El Nino's Absence May Fuel a Stormy Hurricane Season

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Tropical Storm Franklin, which formed over the Northwestern Caribbean late Sunday night, poses no threat to the region. The Atlantic hurricane season runs from June 1 to November 30. Models are trending toward more activity than what was previously projected by the May outlook.

As we enter the peak months of the Atlantic hurricane season, federal forecasters say we could be on track for an "extremely active" season, according to a mid-season forecast released Wednesday. The agency is now expecting more named storms, and stronger storms than they predicted earlier this summer.

2016 also saw an above-average Atlantic activity with 15 named storms and seven hurricanes, four of which were major ones.

The app also includes hurricane evacuation routes, how to plan and prepare before the storm and what to do after the storm.

Today, NOAA updated its hurricane season outlook for this year and are predicting 14 - 19 named storms. The storm could make landfall near Veracruz, Mexico, which has a population of almost 600,000.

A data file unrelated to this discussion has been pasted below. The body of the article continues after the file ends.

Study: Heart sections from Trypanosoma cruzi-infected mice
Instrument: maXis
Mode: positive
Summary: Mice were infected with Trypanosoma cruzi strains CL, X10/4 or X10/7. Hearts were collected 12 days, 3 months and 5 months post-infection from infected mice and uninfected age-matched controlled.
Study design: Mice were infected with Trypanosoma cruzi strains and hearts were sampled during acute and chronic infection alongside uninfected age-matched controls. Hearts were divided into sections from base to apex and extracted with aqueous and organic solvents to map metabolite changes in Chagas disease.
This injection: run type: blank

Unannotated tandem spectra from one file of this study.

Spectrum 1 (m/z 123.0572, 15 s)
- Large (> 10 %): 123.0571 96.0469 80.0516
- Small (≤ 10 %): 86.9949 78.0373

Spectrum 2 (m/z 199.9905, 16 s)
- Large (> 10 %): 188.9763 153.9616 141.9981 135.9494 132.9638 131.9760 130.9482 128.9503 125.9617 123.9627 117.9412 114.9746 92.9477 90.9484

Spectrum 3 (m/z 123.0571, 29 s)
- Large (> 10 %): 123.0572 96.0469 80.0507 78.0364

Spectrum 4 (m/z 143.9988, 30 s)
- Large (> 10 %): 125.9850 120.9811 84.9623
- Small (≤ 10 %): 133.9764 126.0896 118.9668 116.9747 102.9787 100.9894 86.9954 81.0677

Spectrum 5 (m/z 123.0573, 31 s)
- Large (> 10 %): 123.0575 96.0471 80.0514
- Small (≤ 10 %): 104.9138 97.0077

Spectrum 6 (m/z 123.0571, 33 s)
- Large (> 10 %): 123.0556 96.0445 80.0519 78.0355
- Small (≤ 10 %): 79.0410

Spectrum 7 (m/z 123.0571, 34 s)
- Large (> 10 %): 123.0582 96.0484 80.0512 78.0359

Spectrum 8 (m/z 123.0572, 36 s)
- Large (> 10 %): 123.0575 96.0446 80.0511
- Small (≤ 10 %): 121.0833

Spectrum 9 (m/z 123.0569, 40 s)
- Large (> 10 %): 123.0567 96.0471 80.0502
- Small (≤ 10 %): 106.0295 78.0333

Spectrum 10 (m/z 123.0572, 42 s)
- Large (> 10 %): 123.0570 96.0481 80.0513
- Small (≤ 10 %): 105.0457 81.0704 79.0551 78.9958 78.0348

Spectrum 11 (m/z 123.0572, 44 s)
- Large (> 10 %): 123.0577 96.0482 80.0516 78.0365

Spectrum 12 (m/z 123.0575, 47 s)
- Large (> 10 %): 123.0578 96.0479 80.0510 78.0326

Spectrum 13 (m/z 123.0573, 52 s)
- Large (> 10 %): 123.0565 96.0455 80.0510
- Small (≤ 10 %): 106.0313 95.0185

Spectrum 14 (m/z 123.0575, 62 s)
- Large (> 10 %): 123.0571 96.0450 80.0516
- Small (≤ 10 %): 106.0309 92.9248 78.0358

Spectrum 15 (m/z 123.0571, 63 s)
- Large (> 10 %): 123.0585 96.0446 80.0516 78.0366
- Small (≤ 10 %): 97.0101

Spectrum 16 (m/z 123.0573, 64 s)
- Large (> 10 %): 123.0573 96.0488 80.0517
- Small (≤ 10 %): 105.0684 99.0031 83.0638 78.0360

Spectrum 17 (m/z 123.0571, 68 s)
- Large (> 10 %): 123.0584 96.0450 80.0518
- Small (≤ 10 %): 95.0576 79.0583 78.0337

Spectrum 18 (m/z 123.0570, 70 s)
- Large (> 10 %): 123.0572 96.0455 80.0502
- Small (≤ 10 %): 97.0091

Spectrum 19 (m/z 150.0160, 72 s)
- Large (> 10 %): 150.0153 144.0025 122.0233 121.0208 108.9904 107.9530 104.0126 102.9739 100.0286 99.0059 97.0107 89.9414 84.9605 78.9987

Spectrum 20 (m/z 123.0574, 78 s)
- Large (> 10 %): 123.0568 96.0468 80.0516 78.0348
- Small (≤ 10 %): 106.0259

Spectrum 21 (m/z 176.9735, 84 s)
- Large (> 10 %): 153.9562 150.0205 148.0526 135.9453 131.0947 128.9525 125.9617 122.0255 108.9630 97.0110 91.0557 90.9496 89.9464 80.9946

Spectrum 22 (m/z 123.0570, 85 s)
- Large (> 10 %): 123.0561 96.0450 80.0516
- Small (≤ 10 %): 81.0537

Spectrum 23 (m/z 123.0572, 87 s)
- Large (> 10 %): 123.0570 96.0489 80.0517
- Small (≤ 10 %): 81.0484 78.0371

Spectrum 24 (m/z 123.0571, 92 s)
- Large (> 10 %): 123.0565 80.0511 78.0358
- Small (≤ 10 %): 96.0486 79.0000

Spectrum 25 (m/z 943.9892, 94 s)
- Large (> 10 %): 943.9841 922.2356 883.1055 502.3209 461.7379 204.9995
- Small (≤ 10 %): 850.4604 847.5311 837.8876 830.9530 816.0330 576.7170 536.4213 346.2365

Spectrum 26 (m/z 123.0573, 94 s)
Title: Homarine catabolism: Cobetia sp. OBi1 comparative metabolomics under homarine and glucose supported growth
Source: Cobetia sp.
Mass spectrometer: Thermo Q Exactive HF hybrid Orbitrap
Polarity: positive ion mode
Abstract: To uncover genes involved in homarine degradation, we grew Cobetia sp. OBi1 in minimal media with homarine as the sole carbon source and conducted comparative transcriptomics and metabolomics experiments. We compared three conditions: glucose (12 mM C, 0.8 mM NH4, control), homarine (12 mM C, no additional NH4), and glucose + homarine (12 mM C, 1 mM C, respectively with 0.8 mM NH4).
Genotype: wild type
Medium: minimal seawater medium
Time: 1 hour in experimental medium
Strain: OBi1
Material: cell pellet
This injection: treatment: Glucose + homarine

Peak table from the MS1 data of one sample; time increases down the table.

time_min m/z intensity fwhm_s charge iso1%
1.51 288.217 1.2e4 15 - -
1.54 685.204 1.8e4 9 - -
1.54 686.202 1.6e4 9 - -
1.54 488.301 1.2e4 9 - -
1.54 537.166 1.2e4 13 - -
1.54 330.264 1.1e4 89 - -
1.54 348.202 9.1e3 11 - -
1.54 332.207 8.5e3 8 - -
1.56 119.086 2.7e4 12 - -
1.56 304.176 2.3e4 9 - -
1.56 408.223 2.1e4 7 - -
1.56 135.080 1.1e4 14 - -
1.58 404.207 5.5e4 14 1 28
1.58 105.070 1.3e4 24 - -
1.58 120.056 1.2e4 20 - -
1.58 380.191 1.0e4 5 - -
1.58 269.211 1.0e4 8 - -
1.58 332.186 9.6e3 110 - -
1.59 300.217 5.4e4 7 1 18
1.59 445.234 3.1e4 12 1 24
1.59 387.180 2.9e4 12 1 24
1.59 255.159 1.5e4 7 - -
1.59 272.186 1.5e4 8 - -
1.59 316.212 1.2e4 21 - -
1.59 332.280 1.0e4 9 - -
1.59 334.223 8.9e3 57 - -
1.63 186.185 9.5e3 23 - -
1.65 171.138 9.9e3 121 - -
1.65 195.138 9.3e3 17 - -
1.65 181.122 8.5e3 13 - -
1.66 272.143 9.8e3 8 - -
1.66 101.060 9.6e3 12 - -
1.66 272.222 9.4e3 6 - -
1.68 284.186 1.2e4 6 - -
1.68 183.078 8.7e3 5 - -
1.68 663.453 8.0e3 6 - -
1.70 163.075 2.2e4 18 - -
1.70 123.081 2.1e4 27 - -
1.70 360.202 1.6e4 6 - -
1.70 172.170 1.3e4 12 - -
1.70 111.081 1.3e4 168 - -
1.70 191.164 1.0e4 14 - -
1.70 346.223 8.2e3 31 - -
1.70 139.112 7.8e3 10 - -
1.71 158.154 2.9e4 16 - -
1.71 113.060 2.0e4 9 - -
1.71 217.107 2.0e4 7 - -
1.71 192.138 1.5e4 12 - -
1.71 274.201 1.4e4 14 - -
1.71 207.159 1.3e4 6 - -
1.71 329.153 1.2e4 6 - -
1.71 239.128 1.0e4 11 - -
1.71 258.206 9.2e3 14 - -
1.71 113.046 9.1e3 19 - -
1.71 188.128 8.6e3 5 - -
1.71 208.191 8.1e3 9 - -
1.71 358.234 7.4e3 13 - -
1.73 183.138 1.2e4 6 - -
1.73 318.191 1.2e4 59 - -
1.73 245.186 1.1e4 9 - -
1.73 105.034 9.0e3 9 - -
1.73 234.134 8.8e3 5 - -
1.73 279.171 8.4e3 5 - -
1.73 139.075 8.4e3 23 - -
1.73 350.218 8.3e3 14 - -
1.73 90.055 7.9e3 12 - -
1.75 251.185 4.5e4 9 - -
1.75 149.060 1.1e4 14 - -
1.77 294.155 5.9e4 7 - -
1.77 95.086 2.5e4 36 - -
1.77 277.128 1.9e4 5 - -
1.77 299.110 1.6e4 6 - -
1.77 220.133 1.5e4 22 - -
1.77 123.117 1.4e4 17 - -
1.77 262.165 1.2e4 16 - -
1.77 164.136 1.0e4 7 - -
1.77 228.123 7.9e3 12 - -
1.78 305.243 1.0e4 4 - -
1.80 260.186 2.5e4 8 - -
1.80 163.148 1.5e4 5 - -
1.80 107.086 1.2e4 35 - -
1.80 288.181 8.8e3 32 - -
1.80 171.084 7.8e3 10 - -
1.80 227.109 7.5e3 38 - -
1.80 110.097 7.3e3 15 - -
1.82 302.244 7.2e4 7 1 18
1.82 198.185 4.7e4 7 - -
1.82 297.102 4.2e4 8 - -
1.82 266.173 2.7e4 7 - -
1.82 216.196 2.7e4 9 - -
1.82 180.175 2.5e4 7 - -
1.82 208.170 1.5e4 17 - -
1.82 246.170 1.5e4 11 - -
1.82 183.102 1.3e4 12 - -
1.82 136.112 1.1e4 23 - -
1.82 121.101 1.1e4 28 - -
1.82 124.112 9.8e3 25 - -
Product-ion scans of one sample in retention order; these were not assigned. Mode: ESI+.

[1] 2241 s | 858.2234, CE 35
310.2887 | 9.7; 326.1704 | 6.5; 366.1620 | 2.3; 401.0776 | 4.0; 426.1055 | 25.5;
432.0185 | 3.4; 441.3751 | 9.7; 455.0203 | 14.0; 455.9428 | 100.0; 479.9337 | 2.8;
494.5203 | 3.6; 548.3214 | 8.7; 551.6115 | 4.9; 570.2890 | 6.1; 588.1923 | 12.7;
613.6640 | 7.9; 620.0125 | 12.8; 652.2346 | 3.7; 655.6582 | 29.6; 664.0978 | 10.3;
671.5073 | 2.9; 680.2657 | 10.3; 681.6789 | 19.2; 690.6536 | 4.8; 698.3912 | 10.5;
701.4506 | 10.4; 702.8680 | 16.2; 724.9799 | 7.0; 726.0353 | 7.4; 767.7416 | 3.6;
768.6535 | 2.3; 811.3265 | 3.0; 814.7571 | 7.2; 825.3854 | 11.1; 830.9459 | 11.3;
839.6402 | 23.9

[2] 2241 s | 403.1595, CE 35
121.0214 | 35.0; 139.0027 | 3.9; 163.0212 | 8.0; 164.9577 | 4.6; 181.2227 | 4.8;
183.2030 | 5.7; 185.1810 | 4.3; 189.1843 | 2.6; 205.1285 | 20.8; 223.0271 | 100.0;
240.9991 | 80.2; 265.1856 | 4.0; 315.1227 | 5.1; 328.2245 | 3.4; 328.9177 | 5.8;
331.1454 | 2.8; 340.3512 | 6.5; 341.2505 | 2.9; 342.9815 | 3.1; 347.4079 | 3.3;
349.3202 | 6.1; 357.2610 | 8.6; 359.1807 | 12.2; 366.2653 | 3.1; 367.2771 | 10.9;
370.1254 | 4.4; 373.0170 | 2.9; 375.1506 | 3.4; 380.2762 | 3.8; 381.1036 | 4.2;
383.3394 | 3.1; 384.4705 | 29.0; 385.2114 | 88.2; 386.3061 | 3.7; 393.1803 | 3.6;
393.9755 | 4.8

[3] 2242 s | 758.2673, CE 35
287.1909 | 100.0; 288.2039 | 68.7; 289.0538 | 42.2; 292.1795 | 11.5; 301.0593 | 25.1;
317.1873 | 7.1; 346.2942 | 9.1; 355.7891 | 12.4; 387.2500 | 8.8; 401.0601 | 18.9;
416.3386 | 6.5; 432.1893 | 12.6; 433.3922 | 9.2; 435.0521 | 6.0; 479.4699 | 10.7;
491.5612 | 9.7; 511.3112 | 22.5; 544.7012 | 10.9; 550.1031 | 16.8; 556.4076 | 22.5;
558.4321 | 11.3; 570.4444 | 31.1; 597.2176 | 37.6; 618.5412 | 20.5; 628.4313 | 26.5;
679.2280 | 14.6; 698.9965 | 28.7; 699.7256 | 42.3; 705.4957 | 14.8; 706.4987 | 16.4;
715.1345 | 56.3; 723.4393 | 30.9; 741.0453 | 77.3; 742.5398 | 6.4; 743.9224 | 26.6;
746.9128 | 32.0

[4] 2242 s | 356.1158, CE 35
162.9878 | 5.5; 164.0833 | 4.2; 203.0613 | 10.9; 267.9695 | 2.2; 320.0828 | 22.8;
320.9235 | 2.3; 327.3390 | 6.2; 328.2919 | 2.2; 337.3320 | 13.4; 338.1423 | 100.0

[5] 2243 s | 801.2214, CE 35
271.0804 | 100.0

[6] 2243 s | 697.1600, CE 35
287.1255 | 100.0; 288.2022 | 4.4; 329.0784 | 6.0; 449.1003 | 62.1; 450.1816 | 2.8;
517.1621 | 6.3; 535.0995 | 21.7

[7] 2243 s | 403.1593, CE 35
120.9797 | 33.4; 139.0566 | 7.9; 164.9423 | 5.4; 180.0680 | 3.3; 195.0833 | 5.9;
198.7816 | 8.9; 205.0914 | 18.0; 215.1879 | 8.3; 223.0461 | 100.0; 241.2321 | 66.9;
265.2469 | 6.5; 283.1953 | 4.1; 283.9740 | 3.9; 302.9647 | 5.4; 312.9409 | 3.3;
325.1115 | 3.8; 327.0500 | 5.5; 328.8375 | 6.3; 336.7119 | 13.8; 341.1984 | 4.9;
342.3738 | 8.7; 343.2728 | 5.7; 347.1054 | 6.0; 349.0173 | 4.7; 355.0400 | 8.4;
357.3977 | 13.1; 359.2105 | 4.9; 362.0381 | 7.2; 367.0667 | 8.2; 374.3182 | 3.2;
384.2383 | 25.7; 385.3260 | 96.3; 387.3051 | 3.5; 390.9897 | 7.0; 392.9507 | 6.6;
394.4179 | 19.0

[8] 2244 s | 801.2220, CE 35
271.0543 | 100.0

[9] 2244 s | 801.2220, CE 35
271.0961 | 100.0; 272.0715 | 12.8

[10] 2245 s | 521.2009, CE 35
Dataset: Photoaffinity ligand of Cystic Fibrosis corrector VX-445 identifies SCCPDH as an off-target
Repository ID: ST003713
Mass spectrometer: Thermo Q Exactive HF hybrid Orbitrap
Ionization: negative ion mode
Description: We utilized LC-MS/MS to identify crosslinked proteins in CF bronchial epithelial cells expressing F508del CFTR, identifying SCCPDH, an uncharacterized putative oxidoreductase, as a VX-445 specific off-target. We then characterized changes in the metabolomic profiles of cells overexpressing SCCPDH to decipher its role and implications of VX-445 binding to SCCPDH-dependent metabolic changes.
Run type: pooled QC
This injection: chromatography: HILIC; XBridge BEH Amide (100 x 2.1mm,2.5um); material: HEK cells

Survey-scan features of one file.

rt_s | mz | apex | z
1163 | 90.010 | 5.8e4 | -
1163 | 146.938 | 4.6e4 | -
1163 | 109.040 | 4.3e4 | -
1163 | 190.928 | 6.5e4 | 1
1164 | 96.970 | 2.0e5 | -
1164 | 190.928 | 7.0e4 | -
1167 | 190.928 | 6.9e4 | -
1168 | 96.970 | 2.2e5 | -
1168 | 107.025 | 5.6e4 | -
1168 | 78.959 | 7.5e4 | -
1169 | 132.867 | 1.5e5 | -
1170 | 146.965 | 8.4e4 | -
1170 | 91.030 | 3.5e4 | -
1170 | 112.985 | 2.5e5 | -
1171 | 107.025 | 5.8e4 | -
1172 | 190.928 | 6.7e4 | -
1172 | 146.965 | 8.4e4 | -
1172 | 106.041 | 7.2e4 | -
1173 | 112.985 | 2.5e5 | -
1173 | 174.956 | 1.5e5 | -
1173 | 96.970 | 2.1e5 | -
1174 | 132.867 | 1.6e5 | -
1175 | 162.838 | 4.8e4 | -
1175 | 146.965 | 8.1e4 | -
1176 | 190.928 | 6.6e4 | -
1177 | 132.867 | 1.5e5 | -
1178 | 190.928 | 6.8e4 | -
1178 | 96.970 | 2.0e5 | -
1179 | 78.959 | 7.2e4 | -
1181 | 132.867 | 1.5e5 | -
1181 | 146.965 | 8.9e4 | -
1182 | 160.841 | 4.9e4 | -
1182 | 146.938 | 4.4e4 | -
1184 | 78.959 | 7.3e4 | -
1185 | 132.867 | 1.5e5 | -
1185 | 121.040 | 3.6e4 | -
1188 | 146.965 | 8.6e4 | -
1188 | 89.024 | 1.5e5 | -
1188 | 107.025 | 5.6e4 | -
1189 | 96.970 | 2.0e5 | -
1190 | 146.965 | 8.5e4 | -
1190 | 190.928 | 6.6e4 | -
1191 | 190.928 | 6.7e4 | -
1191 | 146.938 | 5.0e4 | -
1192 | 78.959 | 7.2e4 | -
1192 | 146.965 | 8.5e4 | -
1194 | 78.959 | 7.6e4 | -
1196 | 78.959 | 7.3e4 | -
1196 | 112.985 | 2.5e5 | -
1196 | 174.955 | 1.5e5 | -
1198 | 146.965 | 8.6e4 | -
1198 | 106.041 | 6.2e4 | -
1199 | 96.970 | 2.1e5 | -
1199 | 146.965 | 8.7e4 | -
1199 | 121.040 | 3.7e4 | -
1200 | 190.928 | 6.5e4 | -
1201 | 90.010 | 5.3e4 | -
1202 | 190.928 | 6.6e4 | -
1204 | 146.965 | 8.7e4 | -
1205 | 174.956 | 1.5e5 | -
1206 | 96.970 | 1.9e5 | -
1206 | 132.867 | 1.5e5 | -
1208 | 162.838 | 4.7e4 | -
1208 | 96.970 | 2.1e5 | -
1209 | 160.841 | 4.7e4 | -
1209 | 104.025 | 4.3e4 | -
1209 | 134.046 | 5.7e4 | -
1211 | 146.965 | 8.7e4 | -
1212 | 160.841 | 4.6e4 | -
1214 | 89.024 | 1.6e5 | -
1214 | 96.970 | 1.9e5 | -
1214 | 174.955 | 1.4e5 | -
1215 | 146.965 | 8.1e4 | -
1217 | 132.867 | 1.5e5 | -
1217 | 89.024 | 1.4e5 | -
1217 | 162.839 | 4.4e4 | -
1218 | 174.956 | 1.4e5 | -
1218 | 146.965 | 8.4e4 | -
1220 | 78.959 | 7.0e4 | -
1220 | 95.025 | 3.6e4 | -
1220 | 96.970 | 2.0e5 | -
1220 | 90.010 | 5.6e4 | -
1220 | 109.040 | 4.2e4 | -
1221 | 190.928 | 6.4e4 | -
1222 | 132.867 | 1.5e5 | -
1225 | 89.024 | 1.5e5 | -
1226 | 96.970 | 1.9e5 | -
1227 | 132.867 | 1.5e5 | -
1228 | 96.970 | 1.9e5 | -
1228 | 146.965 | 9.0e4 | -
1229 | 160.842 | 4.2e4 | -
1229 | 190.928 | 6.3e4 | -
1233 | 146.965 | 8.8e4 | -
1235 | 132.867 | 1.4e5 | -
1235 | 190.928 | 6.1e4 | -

The reason for this is to adapt to changes in weather patterns. Warmer oceans mean more fuel for storms to work with. Bell said that these storms are a reminder to be ready for the season. It held together when it crossed over Mexico's Yucatan Peninsula. The US National Hurricane Center forecasts that Franklin will make its second landfall in Mexico late Wednesday or early Thursday, as a hurricane.

Roberto Ramirez, told a press conference Wednesday that Franklin was heading for the coast of the eastern state of Veracruz, with gusts of wind up to 140km/h and causing waves of 4-6 meters in height.

The National Hurricane Center even said that its circulation had "tightened up" after landfall in their 5 am advisory.

For the record, in 2016, Alex became our first hurricane on January 10th. Among those, two to five could reach the category three or more on the Saffir-Simpson hurricane scale -which is 5- with winds of at least 178 km/h.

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